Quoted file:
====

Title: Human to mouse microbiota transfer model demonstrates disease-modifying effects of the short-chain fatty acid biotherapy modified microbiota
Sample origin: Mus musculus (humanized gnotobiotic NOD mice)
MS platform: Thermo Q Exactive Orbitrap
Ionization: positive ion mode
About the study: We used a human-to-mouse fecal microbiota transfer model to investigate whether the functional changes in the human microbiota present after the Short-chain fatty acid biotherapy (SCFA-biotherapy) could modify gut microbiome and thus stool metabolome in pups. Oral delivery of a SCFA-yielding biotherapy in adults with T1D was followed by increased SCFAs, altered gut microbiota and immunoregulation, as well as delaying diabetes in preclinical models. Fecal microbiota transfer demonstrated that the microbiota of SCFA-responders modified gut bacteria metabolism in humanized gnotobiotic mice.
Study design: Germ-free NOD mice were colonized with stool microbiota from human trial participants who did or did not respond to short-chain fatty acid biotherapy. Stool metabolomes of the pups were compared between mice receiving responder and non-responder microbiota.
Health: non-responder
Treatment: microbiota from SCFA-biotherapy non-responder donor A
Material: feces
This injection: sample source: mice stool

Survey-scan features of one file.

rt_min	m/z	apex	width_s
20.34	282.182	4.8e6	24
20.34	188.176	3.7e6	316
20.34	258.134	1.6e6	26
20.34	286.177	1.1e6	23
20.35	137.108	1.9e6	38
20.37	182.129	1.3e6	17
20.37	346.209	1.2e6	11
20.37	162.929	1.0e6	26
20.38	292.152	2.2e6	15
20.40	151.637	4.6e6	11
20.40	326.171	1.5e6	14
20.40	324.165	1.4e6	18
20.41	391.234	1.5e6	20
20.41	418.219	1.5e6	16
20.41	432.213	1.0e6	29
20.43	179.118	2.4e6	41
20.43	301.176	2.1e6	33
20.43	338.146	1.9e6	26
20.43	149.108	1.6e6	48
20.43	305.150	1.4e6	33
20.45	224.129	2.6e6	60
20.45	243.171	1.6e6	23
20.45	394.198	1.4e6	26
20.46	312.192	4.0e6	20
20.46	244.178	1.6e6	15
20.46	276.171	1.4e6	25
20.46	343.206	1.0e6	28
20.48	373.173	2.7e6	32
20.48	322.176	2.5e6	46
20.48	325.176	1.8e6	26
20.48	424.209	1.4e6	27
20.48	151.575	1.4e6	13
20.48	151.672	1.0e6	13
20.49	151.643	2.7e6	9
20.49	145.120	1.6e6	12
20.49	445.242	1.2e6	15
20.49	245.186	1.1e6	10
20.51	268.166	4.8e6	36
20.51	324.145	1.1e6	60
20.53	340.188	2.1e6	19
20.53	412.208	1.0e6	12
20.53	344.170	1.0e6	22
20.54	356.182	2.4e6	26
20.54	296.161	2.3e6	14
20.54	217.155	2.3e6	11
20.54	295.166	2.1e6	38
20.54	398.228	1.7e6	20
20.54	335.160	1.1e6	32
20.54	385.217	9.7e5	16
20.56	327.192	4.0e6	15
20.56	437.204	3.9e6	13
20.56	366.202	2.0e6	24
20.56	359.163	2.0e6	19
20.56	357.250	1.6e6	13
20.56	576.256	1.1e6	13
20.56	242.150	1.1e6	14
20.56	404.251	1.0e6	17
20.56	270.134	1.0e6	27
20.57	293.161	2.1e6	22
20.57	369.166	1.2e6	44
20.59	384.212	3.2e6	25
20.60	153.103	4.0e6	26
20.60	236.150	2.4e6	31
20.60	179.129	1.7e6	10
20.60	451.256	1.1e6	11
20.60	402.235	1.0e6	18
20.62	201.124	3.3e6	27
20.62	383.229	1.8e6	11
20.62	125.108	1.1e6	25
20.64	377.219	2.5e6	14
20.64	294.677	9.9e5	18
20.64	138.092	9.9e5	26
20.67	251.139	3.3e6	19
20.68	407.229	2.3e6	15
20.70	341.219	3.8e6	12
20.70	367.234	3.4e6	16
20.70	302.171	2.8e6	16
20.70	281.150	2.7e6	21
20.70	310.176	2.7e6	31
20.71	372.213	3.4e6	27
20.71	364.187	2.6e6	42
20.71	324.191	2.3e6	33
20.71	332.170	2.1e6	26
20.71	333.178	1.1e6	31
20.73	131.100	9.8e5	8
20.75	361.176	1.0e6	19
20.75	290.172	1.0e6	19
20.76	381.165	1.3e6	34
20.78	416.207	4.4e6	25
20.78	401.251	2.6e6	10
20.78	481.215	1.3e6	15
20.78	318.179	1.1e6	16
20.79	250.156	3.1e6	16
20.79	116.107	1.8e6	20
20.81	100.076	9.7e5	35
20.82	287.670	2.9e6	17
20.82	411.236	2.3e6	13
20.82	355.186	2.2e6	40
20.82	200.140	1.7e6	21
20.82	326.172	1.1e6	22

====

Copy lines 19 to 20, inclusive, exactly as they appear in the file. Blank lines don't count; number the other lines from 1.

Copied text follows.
20.37	346.209	1.2e6	11
20.37	162.929	1.0e6	26